Through a series of workshops and active discussions with experts, we put the creative problem-solving method to work with teams of people from around the world. See below for a day-by-day recap of the d.confestival and stay tuned for updates and projects stemming from our visit to the d.school!

Day 1: Opening Session, as told by Ben Riddle



 This conference was one of those times where the right conversation in the right place and the right time would lead to exciting opportunities for collaboration. After taking my seat in the main lecture hall before the opening session, I took note the diversity of the faces in the room. Thinkers from Asia, Africa, Europe, Australia, Indonesia, the Americas and the Middle East were on hand to explore the field of design thinking as a global community. 



Uli Weinberg, director of the HPI d.school in Potsdam, opened the conference by shedding light on the HPI design thinking program, which includes two semesters of intensive training for graduate students in any field. The last class of students at the HPI d.school was comprised of 125 students from 75 different disciplines, hailing from 60 different universities! During their first semester, students work together in interdisciplinary teams, applying the method and learning from their own mistakes to build creative confidence. In the second semester, students collaborate with partners from companies to solve real world problems with real world implications - these are classes with tangible outcomes.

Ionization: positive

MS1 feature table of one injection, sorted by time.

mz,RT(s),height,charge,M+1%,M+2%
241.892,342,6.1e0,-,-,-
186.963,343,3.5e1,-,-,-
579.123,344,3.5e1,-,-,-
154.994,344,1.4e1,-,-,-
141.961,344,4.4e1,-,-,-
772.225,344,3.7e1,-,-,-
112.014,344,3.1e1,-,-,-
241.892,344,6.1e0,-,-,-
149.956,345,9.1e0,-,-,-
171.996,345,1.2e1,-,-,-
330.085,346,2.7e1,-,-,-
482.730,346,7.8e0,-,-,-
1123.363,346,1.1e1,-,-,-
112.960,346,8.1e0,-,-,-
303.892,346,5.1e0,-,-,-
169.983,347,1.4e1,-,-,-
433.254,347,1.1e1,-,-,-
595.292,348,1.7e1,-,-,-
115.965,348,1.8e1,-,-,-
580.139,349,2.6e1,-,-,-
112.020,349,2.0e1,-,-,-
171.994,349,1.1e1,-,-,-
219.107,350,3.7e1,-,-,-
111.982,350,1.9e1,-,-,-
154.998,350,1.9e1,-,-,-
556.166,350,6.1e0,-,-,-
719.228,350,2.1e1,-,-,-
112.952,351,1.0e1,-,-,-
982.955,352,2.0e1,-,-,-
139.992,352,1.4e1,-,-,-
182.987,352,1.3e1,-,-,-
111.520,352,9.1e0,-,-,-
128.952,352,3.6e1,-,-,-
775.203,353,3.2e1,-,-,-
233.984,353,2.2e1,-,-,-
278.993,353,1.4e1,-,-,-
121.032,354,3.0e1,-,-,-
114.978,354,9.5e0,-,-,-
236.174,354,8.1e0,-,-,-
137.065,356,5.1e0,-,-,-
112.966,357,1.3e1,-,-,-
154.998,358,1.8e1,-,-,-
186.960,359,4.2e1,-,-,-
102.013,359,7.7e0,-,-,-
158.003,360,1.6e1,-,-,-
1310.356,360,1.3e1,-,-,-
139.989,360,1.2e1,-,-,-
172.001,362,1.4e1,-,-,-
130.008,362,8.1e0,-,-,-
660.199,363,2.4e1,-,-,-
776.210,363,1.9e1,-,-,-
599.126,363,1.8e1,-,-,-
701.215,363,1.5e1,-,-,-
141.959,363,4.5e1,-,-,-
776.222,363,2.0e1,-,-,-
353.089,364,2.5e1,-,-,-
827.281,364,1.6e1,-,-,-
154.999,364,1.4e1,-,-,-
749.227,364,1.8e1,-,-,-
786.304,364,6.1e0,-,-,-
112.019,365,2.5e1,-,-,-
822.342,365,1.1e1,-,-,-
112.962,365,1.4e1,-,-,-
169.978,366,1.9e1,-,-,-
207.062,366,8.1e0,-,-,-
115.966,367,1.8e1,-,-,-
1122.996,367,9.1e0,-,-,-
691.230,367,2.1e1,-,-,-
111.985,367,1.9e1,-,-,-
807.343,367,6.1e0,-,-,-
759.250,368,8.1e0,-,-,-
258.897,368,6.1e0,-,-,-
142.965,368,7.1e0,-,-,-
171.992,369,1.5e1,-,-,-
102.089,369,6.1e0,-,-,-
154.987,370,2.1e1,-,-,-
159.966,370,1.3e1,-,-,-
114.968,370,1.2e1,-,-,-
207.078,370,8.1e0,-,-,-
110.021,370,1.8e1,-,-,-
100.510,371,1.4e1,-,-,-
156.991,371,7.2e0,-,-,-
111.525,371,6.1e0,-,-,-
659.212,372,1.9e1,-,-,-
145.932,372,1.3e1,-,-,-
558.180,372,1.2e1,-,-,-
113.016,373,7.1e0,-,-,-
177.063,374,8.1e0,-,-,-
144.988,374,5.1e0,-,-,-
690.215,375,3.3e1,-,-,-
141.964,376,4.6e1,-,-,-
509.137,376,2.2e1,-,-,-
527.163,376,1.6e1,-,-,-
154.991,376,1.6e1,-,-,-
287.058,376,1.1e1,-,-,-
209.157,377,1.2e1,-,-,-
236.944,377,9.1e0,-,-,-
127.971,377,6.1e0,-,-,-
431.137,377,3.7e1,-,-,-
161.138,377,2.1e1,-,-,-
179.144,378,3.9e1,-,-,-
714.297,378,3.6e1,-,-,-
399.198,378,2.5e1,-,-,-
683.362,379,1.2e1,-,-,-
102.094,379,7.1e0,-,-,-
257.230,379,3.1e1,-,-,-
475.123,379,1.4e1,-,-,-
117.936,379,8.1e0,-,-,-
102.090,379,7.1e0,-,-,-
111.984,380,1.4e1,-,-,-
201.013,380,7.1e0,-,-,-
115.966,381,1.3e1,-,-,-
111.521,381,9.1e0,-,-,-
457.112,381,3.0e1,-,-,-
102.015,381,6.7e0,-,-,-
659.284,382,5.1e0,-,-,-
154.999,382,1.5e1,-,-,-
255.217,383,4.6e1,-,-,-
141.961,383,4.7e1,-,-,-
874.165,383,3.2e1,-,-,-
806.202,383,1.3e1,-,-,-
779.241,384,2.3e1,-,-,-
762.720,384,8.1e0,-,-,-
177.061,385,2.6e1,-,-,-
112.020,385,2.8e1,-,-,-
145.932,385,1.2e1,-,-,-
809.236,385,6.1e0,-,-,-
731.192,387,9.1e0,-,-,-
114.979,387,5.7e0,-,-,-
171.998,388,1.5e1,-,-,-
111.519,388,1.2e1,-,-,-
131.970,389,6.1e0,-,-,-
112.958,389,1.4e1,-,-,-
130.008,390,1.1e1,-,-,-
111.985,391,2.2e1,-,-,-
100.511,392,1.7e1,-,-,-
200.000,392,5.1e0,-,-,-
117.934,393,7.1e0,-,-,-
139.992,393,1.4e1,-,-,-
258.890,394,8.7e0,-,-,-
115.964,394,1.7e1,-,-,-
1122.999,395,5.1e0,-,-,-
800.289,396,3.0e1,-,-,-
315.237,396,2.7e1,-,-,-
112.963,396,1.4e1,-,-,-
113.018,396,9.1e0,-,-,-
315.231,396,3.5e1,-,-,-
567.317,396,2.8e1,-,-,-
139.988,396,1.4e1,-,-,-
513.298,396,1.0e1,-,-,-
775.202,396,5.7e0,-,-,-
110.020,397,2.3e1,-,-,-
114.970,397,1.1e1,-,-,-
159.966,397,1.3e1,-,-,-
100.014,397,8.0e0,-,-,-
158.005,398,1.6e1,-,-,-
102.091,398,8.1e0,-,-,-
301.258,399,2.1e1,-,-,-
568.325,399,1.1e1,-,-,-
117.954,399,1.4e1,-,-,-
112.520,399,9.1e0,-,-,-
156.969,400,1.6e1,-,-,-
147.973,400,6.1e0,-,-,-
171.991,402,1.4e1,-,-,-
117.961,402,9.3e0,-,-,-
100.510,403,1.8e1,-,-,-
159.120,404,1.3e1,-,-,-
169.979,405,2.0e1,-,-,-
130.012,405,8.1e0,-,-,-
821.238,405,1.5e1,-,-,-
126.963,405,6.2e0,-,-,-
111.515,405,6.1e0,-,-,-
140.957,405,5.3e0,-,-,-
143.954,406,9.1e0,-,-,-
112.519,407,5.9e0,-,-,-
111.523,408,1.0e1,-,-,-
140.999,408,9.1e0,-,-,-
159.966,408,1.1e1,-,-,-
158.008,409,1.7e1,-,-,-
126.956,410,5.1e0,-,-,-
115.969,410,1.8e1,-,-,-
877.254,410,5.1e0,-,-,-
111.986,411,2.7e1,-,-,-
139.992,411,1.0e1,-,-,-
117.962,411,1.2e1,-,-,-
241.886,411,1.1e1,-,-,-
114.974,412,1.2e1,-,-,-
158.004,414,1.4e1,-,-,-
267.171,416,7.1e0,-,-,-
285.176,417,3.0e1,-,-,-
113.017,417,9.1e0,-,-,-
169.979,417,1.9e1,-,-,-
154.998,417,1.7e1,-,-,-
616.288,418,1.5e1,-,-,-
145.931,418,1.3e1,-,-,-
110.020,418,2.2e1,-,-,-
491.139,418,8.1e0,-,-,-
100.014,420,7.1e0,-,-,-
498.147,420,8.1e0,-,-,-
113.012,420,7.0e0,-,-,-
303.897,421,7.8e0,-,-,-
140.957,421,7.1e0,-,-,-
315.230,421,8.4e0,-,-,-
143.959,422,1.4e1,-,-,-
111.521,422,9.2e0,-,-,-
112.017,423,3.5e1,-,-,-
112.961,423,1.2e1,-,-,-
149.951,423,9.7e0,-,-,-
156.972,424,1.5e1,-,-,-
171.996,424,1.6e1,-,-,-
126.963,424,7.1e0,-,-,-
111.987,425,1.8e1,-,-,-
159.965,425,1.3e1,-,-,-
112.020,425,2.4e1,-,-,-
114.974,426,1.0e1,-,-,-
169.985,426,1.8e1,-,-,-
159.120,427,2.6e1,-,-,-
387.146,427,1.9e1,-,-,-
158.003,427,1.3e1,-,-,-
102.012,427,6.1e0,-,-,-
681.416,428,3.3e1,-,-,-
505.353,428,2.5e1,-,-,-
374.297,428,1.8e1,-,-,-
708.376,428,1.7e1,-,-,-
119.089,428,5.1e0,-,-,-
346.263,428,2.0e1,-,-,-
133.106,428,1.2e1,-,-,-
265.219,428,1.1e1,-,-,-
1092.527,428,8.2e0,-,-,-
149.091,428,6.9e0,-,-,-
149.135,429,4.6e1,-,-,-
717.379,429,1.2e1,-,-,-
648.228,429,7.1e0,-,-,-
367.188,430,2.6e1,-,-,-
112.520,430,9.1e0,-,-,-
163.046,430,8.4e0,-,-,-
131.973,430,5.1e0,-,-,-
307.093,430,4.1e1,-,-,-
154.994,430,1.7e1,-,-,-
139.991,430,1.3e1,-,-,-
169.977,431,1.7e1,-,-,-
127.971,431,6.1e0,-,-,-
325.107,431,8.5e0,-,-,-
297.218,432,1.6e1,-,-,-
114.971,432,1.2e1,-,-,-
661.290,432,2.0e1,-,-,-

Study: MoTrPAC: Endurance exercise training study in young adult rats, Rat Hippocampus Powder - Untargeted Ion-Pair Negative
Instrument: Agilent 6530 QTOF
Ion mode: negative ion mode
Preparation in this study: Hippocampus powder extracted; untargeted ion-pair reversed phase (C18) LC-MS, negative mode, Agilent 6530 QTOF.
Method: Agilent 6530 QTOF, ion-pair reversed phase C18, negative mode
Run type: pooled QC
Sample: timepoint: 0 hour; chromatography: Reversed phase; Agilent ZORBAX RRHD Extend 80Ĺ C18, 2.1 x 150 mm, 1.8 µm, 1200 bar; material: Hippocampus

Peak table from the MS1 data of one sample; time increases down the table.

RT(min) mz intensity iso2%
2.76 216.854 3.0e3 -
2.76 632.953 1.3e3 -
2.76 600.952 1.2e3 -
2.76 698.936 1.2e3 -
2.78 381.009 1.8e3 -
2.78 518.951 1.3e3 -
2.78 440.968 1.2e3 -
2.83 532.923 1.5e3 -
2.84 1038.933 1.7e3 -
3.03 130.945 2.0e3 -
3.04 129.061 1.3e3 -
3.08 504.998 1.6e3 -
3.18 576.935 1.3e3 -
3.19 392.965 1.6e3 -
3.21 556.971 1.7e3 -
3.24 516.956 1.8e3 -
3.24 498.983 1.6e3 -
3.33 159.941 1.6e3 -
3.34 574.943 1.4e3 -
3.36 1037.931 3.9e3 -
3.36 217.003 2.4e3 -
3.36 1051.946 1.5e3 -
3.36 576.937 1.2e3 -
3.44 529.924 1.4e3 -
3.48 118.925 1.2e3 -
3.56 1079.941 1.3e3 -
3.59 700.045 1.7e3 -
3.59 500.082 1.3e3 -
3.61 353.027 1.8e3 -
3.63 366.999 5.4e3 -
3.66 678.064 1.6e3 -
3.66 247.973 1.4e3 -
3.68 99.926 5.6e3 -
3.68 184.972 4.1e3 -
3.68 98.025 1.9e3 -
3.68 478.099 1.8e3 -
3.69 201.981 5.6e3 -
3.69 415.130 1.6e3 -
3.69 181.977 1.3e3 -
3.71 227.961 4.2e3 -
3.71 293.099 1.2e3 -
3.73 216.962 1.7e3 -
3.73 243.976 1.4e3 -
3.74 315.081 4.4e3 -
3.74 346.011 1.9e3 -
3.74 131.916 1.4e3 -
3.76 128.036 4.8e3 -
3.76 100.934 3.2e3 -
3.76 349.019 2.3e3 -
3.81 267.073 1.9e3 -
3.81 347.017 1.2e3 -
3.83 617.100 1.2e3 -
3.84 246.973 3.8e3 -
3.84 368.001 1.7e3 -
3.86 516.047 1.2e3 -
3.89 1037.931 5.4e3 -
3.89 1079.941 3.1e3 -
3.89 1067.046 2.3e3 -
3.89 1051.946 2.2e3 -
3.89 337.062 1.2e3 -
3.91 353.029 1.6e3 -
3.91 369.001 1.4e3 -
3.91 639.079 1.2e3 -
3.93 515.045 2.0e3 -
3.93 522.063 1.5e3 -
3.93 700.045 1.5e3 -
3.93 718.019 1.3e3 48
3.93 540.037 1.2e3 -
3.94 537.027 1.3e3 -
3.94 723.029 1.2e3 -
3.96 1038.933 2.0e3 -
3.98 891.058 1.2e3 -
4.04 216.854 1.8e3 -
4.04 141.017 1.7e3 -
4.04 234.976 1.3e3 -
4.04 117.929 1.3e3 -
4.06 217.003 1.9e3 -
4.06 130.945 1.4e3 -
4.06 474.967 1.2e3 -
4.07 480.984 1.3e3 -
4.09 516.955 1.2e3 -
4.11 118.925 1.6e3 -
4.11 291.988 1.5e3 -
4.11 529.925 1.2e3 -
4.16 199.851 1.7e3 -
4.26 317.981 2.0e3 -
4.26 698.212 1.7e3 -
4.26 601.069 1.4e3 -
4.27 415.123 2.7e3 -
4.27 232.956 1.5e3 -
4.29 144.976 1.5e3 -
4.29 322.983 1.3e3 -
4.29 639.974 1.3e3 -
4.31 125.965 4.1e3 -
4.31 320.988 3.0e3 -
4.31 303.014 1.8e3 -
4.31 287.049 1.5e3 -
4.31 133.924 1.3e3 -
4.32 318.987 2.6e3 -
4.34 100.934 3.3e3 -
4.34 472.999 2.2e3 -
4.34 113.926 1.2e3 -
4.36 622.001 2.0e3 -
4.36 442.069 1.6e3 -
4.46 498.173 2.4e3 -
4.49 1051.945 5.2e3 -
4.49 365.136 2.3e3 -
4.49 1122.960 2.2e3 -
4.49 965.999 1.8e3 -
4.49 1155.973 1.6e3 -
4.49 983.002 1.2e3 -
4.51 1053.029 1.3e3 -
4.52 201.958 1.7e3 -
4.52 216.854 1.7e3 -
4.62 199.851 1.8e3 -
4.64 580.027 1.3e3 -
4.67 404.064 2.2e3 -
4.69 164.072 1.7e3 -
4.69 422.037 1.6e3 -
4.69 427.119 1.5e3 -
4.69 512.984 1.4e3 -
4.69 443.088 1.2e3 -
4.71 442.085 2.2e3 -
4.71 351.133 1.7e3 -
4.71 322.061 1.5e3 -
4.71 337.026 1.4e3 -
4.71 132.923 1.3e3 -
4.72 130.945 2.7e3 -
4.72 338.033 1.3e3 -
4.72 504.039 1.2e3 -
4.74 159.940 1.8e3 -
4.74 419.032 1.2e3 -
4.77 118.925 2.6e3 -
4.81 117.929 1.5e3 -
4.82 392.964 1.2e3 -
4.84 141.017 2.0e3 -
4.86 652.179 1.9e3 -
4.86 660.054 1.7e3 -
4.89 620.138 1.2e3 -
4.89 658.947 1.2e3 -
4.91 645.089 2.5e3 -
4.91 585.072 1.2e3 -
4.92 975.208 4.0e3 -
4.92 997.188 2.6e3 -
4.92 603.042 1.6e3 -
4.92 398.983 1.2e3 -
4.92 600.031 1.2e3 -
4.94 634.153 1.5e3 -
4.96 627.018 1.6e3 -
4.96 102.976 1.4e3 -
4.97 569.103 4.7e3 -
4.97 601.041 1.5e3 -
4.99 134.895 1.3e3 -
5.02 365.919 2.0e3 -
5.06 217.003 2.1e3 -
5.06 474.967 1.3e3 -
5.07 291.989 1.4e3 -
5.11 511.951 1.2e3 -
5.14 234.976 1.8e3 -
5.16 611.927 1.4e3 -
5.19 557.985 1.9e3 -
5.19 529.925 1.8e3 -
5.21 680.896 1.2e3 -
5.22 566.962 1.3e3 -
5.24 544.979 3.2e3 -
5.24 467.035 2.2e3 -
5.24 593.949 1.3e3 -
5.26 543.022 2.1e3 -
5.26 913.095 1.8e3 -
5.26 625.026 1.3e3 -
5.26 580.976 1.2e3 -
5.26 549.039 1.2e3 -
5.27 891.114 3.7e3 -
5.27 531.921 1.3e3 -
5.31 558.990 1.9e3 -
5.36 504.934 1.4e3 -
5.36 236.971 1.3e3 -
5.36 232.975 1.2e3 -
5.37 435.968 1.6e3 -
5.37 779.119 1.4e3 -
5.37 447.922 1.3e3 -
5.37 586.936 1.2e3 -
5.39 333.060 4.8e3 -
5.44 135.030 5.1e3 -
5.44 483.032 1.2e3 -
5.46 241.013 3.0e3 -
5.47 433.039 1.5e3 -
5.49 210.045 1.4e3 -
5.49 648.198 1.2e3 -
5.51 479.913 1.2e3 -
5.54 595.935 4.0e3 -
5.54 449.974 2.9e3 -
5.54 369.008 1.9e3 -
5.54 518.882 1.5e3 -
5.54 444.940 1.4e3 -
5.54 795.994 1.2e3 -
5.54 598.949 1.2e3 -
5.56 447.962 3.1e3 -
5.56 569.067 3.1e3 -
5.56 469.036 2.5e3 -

Hasso Plattner, cofounder of software giant SAP, was second to take the stage. In his d.note presentation, Plattner outlined the important role that human-centered design has played in the the success of his company. Plattner showed how design thinking brings “something like creative chaos to a company in a permanent way”, stating that we need to forget about typical worries and constraints that often arise when solving problems - “Let us think free from constraints when we build something”. According to Plattner, when designing a solution with people in mind, we should think first about desirability, then feasibility, then viability. Hasso capped his presentation by stating, “Let’s get back to the place where we were creative, when we were all equal as children.”



After Hasso’s d.note presentation , a rapid-fire series of talks explored the implementation of design thinking in a corporation or organization. Key points from these presentations are listed below:

- When implementing design thinking in an organization for the first time, have strong partners at the grassroots, management and administrative levels.